DNP is comprised of the following units:
- The staff of the Borough Offices, now to be known as the Neighborhood Services local offices, conduct site assessments of thousands of buildings each year to develop individual treatment plans for them.
- The NPC/CCC Unit oversees the Neighborhood Preservation Consultants (NPC) and Community Consultant Contracts (CCC). NPCs are not for-profit organizations that support the work of DNP by assessing buildings, arranging loan applications and Voluntary Repair Agreements, conducting workshops, and providing short, medium, and long-term interventions to assists both owners and tenants.
- The Third Party Transfer/Tax Lien Sale Unit manages HPD’s role in tax enforcement actions. These actions target buildings in tax arrears and subject to foreclosure. Extensive outreach is done to owners to help them address their tax situation and the physical problems of their buildings.
- The Owner Services Program (OSP) staff work closely with building owners to improve both the physical and financial health of their buildings. OSP is designed to collaborate closely with the borough office counselors and the Housing Litigation Division attorneys to identify owners whose problems with finances, management or tenant relations require one-on-one or small group counseling. In addition, OSP organizes HPD’s Owners Night, a monthly event that moves throughout the city and allows property owners an opportunity to get information about HPD services. Launched in February 2001, Owners’ Nights have drawn more than 8,000 property owners to events across New York City.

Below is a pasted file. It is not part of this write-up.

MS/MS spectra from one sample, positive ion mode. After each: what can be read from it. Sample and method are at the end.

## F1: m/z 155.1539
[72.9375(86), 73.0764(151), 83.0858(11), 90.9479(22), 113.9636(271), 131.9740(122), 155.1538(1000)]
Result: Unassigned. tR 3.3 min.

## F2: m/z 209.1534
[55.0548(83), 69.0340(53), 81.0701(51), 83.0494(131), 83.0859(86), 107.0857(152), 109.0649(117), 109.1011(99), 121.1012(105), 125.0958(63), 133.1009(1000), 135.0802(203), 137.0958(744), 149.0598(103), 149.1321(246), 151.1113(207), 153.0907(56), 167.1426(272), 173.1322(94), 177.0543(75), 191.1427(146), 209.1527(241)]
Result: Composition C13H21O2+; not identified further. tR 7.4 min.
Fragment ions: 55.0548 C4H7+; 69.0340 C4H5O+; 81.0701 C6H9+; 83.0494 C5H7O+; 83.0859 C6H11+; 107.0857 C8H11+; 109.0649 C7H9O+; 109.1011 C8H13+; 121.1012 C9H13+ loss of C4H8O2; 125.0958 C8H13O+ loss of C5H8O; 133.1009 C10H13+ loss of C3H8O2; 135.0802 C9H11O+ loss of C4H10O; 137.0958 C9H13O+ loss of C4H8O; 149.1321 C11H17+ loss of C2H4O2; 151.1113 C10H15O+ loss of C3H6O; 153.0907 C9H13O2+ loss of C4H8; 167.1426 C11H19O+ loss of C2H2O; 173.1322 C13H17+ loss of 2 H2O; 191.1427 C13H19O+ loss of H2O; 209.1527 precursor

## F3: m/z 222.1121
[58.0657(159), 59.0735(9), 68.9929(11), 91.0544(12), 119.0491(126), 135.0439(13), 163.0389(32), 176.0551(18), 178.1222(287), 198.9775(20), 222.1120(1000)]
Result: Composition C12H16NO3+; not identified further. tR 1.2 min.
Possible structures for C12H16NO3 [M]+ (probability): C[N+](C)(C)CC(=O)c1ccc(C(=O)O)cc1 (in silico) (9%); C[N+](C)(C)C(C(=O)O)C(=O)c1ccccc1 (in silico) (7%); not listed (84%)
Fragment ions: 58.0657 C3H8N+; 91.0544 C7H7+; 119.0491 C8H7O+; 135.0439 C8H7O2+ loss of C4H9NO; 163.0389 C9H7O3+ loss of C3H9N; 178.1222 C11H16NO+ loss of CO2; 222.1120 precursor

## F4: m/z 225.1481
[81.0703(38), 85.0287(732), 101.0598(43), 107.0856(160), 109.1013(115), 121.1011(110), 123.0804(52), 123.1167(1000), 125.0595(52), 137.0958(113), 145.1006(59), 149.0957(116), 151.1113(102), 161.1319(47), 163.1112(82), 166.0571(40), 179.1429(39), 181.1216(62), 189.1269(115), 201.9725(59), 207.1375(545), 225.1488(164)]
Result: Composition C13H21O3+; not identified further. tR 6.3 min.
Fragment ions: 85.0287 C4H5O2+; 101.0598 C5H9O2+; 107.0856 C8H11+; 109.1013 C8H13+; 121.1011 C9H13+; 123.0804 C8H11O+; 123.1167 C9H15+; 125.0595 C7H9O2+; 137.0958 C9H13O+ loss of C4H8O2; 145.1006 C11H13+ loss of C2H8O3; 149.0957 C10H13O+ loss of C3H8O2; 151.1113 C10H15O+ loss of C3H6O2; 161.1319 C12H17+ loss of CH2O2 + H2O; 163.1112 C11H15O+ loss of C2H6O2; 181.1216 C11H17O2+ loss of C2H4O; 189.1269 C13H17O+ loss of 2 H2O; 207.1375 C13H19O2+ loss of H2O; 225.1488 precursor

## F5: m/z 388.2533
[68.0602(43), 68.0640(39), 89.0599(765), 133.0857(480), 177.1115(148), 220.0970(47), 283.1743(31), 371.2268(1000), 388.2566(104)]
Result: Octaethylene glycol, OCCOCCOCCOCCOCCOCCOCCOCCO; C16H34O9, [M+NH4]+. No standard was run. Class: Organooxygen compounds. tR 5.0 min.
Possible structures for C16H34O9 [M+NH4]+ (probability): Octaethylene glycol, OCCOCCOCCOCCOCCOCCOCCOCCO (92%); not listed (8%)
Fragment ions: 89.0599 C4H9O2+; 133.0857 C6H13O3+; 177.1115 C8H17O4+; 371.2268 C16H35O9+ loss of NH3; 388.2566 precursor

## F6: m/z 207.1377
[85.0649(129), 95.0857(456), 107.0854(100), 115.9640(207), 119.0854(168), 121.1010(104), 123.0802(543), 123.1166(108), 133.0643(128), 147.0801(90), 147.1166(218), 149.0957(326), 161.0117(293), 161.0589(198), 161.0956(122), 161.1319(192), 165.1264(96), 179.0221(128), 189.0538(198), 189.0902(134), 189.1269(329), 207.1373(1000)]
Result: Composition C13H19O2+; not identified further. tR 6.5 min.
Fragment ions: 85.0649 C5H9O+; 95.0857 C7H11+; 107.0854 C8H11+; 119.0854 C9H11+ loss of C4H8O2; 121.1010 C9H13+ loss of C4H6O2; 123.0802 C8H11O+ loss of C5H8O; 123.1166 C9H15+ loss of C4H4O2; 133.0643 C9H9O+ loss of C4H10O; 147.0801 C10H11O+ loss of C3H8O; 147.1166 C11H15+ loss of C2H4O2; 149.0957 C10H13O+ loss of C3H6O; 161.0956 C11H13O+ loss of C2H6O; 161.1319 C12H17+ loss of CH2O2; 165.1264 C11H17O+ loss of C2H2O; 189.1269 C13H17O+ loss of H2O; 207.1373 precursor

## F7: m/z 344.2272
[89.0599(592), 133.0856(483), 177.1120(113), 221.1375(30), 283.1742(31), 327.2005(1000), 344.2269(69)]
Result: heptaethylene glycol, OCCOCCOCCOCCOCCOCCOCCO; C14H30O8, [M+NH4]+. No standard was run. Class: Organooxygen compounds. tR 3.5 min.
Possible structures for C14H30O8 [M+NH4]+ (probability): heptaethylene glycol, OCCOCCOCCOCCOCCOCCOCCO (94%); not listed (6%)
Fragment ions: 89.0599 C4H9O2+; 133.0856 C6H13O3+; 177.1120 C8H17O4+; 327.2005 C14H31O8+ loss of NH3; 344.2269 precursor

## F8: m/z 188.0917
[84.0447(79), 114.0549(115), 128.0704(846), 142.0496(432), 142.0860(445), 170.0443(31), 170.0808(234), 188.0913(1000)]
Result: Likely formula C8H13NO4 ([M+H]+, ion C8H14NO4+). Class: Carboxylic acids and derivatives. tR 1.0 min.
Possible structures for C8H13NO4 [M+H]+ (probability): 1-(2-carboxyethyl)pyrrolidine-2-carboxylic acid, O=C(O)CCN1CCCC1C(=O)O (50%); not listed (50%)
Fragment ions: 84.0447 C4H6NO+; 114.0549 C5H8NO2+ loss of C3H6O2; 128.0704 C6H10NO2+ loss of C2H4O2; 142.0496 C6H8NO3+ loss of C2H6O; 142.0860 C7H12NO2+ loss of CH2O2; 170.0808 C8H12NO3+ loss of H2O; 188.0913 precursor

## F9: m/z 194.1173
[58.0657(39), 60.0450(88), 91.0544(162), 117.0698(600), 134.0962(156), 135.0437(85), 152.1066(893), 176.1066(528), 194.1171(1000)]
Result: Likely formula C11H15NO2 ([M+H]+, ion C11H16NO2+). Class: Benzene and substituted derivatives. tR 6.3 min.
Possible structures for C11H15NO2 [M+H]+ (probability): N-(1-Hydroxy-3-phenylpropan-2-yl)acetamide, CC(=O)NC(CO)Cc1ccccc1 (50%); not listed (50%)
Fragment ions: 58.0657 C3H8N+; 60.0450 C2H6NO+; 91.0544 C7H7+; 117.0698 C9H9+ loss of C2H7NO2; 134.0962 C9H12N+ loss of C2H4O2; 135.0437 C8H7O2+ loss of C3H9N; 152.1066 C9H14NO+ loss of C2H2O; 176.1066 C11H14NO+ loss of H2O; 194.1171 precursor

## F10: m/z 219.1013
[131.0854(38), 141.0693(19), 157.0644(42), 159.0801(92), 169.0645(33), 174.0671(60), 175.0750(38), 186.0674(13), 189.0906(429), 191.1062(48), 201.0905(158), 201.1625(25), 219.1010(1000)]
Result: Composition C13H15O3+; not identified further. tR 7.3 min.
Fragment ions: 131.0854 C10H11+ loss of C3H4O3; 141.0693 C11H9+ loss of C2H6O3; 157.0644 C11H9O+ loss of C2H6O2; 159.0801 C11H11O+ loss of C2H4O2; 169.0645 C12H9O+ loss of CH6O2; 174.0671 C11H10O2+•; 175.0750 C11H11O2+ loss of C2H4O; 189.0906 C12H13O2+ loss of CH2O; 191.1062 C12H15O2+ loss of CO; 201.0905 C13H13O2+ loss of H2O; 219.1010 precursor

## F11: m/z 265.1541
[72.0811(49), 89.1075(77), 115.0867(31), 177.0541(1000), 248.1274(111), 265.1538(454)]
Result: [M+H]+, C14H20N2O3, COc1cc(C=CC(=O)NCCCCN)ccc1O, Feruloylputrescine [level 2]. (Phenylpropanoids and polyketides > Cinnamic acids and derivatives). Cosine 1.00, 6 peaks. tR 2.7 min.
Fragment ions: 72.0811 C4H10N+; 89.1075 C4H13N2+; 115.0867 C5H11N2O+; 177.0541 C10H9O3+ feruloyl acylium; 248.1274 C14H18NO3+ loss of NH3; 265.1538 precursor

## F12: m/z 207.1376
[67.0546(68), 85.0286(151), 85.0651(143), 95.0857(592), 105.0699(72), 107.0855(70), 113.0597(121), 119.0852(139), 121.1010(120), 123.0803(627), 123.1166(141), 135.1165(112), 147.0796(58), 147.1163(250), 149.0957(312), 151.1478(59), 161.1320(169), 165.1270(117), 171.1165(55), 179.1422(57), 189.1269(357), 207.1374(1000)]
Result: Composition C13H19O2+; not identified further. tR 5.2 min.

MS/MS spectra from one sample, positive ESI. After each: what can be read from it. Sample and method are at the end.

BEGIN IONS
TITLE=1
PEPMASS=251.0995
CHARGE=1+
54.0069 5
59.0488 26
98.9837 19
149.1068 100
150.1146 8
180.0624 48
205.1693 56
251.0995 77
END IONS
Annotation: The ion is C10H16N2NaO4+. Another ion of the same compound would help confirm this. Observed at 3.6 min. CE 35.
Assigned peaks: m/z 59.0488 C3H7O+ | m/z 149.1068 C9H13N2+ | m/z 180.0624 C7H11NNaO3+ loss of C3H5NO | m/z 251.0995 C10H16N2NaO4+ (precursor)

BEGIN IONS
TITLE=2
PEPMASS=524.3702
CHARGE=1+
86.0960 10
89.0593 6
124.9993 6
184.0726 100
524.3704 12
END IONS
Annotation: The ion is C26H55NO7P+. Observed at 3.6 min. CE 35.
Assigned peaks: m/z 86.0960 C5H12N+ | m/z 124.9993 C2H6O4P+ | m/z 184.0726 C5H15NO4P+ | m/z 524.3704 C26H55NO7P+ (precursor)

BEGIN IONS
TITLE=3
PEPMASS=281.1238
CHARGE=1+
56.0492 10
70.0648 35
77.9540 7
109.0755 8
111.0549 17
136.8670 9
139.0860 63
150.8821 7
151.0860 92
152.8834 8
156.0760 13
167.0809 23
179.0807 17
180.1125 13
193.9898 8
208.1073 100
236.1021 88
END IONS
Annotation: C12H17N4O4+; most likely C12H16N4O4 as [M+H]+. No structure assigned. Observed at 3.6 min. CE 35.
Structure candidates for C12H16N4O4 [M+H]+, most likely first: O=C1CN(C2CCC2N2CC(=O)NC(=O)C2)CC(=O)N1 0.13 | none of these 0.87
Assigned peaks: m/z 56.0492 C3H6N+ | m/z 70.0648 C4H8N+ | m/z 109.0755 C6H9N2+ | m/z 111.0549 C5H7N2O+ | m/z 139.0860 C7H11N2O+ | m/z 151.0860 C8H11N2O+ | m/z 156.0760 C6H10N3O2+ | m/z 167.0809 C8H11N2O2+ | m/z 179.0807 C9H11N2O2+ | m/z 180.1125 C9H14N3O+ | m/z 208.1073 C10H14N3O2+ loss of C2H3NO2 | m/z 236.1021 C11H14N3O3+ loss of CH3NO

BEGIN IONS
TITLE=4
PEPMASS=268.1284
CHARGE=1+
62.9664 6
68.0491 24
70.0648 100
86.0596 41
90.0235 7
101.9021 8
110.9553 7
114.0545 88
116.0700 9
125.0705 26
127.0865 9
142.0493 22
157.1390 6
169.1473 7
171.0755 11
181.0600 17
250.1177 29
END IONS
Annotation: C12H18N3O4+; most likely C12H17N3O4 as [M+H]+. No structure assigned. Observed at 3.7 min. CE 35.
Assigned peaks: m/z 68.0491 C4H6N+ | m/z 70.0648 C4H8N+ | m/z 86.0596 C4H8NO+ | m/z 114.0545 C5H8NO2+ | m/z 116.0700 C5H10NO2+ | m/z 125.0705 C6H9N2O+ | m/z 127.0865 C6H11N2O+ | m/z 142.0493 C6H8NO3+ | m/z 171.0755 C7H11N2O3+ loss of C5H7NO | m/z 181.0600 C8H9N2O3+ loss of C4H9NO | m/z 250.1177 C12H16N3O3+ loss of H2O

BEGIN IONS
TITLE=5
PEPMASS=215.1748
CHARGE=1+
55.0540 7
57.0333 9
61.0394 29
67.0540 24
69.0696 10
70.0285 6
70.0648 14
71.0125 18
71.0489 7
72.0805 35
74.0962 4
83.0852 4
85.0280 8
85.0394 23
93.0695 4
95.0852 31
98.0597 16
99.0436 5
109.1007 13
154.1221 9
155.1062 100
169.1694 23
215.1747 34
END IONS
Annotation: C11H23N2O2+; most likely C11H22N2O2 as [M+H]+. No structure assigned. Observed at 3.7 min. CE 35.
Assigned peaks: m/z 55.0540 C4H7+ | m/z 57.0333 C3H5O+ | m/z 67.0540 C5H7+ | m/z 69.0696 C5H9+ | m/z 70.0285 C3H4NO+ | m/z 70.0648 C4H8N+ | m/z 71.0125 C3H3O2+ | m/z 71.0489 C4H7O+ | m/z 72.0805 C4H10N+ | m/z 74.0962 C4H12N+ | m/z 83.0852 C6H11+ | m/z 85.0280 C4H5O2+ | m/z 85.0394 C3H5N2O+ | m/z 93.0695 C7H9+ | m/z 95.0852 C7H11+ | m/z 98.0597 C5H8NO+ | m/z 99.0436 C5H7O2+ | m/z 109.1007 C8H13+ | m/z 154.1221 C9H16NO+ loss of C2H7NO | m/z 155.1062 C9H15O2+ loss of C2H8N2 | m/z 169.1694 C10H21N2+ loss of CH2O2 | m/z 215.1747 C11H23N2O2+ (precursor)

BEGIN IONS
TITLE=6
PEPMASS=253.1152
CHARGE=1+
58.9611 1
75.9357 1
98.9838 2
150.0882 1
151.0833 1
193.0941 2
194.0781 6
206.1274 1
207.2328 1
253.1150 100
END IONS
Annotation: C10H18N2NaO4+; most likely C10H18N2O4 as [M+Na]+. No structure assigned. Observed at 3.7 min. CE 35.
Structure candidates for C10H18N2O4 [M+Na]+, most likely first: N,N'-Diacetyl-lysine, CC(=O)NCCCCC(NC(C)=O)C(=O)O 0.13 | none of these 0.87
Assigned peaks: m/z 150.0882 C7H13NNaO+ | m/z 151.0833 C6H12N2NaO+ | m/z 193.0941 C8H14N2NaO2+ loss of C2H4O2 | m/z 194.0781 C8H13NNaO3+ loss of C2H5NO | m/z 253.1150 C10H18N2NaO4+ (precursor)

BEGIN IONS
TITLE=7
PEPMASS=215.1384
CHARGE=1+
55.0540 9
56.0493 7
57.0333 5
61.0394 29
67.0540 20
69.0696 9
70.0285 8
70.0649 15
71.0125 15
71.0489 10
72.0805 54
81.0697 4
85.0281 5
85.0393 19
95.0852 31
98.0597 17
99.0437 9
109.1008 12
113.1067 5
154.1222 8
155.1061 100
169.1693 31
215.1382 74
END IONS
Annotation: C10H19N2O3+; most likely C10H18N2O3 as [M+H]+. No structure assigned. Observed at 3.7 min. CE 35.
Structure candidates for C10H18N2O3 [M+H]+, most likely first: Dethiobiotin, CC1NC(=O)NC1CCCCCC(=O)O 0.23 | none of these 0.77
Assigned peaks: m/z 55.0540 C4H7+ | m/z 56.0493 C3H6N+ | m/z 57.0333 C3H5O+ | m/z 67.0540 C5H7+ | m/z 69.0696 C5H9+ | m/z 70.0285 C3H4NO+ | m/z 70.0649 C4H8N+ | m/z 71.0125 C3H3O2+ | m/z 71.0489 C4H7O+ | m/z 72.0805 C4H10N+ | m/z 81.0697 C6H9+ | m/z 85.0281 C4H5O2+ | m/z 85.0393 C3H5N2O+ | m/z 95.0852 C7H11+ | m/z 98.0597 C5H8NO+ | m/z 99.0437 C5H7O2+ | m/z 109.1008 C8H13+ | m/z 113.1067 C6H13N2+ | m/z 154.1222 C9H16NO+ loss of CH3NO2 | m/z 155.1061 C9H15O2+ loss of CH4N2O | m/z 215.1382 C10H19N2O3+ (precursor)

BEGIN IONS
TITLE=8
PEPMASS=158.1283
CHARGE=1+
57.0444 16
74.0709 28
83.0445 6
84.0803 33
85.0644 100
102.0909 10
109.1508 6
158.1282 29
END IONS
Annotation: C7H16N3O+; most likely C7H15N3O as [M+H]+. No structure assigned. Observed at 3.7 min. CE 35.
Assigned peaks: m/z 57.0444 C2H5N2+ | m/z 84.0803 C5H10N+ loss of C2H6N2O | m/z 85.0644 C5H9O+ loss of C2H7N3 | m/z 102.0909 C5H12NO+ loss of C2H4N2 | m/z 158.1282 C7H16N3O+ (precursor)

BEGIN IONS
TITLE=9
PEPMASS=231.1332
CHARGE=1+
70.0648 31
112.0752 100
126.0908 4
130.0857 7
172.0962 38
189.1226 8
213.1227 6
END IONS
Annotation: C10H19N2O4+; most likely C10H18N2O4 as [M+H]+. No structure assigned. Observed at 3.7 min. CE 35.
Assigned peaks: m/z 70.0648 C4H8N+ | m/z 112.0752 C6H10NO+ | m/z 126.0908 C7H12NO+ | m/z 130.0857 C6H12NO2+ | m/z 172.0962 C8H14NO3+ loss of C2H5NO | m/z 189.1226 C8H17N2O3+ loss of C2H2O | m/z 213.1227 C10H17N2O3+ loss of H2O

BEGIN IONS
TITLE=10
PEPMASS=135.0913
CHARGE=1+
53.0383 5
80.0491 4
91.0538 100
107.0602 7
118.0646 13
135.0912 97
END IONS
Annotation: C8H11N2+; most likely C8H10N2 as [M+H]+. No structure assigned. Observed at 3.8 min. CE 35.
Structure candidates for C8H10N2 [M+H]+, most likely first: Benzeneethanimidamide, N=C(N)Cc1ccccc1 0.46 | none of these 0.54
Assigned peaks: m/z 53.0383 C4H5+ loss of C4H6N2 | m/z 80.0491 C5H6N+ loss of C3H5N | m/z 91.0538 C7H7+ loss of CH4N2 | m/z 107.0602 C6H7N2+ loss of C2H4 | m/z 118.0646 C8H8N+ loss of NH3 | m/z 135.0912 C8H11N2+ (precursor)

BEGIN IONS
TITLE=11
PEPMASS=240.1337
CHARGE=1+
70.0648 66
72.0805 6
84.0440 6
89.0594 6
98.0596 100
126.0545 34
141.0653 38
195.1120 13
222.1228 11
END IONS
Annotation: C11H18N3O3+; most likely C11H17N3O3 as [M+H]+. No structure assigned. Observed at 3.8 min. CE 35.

- The Preserve Assets and Community Equity (PACE) program was created to increase neighborhood organizational capacity to combat irresponsible lending practices and prevent mortgage foreclosures in high-risk communities throughout the city. Partners in this initiative include three non-profit organizations: South Brooklyn Legal Services, the Neighborhood Economic Development Advocacy Group and the Parodneck Foundation. The PACE program partners, in collaboration with private sector support, are building a citywide network of organizations capable of assessing homeowners’ complicated financial and legal situations, and providing early intervention, followed by the provision of counseling and referrals for appropriate legal and financial assistance.
The New York City Department of Housing Preservation and Development's (HPD) mission is to promote quality housing and viable neighborhoods for New Yorkers. The department is the nation’s largest municipal housing development agency and is implementing Mayor Bloomberg’s New Housing Marketplace Plan to build and preserve 165,000 units of affordable housing over ten years. The New Housing Marketplace Plan is the largest municipal affordable housing effort in the nation’s history. HPD also encourages the preservation of affordable housing through education, outreach, loan programs and enforcement of housing quality standards.